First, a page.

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Review: Trois Couleurs: Bleu – Three Colors: Blue (1993)

Directed by: Krzysztof Kieslowski | 100 minutes | drama, music, romance | Actors: Juliette Binoche, Benoît Régent, Florence Pernel, Charlotte Véry, Hélène Vincent, Philippe Volter, Claude Duneton, Hugues Quester, Emanuelle Riva, Florence Vignon, Daniel Martin, Jacek Ostaszewski, Catherine Therouenne, Yann Trégoët,

‘Trois Couleurs: Bleu’ is the first in a trilogy by Kieslowski entitled the colors of the French flag, which deals with the French national slogans freedom, equality and brotherhood. While freedom generally has a positive connotation, Kieslowski has opted for a negative approach to the concept in ‘Bleu’: freedom that is sought by cutting off all emotional ties. The traumatic event of the loss of husband and daughter in an accident does not leave Julie (an impressive role by Juliette Binoche) in the cold clothes. She feels that life has abandoned her and in turn turns her back on her life. Although she doesn’t opt ​​for the physical form of suicide, she does kill her past and the life she led by cutting all ties.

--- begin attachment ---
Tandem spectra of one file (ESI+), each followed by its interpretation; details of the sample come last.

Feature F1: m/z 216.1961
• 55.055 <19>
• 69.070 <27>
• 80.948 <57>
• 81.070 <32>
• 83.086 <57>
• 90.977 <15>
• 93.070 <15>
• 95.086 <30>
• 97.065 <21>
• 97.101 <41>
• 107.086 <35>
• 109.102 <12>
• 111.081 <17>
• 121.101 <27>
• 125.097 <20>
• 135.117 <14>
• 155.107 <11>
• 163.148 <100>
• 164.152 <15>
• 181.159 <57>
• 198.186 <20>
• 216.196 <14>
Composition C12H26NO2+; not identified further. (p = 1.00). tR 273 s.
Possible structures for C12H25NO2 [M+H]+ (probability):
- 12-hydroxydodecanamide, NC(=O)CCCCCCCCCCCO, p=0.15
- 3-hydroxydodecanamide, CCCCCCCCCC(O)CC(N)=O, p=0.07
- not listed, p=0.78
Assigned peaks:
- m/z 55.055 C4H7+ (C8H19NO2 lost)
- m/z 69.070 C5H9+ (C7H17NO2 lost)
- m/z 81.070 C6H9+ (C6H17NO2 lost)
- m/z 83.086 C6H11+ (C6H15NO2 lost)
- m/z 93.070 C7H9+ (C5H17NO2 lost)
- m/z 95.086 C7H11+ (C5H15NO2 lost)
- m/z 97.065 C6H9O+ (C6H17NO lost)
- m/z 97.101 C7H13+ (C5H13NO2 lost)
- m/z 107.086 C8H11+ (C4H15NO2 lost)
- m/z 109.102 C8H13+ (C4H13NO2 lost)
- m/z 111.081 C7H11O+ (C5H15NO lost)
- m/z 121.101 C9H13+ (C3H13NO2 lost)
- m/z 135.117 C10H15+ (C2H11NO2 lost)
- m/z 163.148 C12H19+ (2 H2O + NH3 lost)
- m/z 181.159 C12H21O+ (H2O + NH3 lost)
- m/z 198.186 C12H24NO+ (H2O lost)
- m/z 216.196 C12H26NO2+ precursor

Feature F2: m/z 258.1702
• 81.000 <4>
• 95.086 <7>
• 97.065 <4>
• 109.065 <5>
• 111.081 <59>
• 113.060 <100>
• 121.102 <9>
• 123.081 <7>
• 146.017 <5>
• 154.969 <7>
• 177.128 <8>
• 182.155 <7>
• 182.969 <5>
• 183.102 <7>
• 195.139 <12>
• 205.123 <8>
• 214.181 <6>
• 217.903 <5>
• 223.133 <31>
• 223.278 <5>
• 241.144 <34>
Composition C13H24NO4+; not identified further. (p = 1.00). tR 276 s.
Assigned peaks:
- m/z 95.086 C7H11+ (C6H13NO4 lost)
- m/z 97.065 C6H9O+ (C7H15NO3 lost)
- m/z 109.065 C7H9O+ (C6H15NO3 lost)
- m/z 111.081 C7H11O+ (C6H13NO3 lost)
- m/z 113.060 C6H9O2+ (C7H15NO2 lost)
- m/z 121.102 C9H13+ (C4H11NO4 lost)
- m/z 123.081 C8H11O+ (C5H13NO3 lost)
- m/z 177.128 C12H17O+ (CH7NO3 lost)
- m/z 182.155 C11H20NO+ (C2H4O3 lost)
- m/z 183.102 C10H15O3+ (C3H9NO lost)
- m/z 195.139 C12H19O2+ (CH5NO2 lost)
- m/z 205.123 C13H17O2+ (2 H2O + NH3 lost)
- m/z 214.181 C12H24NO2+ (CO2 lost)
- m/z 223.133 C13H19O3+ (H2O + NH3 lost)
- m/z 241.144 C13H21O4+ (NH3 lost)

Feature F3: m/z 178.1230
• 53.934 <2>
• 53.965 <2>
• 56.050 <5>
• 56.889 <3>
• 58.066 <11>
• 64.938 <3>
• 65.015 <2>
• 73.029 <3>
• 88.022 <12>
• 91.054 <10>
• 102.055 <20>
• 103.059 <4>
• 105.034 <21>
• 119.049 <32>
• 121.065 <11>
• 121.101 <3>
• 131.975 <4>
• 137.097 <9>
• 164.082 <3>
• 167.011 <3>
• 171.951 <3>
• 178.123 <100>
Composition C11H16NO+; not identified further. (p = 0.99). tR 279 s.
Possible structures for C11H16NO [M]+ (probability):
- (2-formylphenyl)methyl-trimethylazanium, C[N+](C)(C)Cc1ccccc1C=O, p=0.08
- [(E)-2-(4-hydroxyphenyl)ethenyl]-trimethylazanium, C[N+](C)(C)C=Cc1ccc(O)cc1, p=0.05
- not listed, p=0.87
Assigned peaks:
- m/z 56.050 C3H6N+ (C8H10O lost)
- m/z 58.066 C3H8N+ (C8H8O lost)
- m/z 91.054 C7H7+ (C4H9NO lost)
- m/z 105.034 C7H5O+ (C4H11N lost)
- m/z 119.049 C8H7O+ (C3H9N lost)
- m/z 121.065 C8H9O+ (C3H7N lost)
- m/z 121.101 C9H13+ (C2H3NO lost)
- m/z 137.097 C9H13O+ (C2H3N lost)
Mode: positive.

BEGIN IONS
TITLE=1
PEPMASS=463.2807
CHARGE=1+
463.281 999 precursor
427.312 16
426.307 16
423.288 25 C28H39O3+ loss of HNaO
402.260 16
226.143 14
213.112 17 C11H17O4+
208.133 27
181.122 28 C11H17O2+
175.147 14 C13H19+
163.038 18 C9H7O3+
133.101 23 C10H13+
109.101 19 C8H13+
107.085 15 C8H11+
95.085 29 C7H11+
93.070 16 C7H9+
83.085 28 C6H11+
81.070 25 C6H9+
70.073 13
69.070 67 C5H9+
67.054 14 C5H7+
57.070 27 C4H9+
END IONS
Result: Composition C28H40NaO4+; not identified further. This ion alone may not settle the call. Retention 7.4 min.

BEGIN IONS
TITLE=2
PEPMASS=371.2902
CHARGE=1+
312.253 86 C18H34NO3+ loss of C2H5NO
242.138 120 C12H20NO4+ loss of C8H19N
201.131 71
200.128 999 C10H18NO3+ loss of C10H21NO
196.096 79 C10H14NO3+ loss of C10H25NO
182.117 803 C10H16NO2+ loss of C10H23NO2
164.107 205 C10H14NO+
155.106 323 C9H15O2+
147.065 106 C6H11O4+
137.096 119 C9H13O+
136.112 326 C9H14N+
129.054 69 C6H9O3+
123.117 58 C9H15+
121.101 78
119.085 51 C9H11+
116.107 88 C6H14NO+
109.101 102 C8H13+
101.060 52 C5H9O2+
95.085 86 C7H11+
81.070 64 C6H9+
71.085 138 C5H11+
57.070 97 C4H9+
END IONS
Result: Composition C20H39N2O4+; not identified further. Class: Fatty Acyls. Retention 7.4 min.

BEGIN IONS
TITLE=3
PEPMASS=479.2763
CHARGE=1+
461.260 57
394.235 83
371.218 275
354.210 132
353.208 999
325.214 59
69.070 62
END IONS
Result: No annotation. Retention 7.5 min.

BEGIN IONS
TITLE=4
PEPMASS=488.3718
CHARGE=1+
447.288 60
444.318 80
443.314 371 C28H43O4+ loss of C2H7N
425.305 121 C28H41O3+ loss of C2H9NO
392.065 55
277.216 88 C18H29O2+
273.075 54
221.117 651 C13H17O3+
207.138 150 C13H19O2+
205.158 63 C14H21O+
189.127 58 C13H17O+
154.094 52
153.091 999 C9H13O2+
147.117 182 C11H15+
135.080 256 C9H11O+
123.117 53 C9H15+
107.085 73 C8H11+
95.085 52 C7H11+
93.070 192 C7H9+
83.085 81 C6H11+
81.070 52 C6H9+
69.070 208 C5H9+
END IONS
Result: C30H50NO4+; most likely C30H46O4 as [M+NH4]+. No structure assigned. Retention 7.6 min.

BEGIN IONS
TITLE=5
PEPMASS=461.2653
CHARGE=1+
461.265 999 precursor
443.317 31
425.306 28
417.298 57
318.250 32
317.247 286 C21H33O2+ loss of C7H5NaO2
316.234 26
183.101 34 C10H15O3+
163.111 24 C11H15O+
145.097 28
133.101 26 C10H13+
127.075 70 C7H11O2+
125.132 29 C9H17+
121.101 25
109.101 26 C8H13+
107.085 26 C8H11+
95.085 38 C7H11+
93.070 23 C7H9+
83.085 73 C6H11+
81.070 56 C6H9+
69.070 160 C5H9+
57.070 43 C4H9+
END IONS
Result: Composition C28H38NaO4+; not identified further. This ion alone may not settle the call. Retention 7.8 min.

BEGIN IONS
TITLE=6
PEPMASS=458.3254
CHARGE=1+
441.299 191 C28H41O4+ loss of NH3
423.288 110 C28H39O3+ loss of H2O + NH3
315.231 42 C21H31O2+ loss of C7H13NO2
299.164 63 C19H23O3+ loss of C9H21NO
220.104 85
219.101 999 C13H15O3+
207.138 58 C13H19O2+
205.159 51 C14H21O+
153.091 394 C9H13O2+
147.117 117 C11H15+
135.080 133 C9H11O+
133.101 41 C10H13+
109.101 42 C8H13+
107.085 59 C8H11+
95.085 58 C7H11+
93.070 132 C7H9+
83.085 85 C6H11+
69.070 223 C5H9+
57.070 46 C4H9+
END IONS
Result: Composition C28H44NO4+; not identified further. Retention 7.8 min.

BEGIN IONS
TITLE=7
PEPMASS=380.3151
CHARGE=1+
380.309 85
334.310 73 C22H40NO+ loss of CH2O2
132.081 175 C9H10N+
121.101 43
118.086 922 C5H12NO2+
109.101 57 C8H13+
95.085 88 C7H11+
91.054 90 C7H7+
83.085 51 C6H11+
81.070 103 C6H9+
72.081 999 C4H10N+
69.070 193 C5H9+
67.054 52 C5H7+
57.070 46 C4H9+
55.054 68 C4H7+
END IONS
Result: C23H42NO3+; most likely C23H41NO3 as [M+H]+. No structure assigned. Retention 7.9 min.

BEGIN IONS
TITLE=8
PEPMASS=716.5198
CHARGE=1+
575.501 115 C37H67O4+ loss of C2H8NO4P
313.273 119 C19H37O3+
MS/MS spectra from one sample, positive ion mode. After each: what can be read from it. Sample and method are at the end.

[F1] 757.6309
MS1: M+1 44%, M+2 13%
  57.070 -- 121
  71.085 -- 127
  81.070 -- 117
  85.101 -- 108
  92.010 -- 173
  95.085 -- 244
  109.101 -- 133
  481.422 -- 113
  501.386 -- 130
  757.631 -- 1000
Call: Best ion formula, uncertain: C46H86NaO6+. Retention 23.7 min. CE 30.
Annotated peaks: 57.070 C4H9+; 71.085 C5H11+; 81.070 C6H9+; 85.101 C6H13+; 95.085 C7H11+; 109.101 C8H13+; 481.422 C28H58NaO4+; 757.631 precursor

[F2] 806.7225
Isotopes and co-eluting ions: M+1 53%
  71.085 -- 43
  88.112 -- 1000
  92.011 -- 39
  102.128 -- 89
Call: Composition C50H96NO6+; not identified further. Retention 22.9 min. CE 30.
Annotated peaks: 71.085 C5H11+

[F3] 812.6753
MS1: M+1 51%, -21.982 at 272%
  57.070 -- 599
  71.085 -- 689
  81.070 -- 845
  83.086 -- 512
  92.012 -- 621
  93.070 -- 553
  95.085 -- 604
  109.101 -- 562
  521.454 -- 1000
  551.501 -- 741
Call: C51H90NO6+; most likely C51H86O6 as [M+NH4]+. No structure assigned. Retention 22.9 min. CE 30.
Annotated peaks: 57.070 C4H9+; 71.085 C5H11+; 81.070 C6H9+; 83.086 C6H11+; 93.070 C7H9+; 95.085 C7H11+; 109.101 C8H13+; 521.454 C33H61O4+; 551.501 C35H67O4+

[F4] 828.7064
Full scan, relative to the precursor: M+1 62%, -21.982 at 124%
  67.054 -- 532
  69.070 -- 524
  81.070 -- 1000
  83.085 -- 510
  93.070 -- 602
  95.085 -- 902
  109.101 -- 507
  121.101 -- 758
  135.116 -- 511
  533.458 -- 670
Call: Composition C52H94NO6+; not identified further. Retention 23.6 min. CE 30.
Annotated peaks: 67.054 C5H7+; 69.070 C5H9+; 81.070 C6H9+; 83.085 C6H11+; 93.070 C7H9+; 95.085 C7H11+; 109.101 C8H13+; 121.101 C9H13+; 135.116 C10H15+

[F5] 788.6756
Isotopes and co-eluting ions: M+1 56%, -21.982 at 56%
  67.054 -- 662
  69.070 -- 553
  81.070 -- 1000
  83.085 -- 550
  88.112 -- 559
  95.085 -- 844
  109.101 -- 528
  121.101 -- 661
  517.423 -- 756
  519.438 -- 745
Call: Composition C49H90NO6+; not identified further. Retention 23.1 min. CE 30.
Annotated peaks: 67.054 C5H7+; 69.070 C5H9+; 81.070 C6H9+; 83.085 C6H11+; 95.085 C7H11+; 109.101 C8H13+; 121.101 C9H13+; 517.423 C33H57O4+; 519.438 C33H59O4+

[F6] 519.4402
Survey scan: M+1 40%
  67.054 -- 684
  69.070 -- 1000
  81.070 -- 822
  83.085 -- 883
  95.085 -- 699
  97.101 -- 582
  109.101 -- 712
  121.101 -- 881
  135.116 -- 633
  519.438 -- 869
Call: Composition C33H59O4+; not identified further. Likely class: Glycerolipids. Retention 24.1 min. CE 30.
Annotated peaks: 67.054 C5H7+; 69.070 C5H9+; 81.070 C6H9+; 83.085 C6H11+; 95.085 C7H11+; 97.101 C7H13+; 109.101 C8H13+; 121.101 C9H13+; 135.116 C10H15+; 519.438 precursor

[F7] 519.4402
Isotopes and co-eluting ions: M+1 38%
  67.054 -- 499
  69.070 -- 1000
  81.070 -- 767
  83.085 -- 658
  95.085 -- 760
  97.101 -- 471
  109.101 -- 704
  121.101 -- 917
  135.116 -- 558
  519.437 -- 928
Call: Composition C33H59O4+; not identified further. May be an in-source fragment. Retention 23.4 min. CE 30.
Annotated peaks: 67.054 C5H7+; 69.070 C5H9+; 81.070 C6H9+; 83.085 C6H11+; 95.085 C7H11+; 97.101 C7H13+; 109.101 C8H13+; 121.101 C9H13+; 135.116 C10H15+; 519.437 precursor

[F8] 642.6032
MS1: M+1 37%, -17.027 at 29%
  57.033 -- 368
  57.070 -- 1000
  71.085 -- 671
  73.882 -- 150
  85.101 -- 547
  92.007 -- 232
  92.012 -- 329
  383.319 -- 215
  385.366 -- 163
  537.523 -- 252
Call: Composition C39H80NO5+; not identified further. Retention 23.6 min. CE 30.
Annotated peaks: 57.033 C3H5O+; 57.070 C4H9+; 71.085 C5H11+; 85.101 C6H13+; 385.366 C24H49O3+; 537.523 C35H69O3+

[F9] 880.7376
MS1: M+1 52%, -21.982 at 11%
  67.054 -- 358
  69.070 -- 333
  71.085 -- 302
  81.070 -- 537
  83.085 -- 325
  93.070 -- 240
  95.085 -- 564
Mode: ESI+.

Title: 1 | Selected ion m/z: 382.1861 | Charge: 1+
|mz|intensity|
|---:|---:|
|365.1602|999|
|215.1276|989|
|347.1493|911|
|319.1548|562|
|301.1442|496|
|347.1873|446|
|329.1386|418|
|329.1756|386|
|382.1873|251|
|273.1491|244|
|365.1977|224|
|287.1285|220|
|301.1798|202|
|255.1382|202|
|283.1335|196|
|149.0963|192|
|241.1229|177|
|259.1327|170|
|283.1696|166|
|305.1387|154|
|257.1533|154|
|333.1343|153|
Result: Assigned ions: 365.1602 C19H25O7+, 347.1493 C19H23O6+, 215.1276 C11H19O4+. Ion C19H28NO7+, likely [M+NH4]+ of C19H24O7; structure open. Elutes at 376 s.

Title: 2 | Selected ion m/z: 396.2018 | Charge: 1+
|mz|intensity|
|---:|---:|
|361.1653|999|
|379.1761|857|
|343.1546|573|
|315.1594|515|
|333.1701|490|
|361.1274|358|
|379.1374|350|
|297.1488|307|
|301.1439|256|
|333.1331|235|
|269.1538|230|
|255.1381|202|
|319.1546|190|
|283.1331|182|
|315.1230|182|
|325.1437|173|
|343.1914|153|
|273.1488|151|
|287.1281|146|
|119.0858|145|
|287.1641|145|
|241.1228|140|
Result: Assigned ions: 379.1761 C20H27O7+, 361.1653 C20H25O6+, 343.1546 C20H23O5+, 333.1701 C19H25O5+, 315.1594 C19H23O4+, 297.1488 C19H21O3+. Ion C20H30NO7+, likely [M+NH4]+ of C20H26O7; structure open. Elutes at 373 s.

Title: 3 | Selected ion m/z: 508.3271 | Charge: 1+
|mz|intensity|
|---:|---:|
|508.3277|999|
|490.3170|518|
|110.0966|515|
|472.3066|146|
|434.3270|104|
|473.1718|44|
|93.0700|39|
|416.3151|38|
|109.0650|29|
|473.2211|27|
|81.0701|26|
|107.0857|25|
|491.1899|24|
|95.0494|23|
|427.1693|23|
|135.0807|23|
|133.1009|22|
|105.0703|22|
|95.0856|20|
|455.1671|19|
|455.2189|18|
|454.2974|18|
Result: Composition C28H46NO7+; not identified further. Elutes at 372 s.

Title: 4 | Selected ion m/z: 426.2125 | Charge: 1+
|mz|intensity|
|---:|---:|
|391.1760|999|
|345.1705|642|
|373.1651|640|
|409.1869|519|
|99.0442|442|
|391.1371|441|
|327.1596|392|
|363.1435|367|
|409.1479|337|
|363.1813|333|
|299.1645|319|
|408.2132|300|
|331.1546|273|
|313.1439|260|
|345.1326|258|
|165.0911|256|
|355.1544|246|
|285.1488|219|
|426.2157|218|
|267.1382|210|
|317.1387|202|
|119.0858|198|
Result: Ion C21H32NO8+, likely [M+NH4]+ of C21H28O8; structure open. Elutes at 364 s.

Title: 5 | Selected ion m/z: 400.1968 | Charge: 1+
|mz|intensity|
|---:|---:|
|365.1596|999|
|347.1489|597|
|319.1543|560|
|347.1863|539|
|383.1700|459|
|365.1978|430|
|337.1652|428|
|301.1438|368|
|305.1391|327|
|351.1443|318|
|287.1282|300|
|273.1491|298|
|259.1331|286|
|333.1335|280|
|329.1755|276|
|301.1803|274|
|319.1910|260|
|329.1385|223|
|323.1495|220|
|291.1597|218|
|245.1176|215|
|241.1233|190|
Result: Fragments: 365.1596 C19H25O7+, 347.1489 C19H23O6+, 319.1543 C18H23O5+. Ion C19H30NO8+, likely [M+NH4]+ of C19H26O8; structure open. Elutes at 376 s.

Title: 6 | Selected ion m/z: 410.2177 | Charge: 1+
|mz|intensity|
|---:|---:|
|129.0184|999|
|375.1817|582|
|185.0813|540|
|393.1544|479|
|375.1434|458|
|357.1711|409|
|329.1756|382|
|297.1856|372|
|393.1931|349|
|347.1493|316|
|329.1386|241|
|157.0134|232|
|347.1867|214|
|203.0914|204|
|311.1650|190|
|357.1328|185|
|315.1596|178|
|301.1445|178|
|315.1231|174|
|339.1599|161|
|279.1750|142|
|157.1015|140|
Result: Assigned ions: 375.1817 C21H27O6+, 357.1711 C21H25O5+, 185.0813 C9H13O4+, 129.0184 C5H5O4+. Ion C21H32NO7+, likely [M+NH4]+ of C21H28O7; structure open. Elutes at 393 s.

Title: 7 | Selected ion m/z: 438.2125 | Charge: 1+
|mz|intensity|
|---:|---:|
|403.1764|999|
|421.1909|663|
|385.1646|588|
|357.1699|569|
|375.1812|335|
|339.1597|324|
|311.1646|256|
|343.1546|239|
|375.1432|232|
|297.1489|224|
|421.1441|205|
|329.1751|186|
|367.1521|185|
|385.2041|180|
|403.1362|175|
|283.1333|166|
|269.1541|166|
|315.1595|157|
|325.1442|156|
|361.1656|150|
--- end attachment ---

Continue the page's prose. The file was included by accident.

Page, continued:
However, the past cannot easily be sidelined. Slowly but surely, her forces itself back on Julie. Sounds, events, objects and loves from the past are re-emerging. It doesn’t help, of course, that her husband was a famous composer, whose can be heard everywhere after his death. The music is a character in itself in Bleu. Her late husband’s compositions act as a voice from the past, a reference to the future and at times as the song of the sirens who want to lure her to the rocks of her past.

In a subtle way Kieslowski shows that Julie, despite her apparently convincing chosen isolation, gradually has to make a choice for or against her past. This past presents itself subtly, then again it imposes itself on her in a stubborn way and tries to break through the wall that she has built around herself.

Julie is always seduced by the call of the love and beauty of the life she has left behind. Love and beauty that have also caused her the grief she flees from. Kieslowski poses the question in ‘Bleu’ what exactly freedom is. Is it the ability to go through life with complete independence and commitment and the possibility of being hurt or disappointed? Or is freedom precisely the courage to dare to take the risk of loving and being able to lose? The message Kieslowski has with ‘Bleu’ is that freedom comes in many forms. A beautiful puzzle, a beautiful soundtrack, a strong cast and everything portrayed with patience, craftsmanship and love. A masterpiece.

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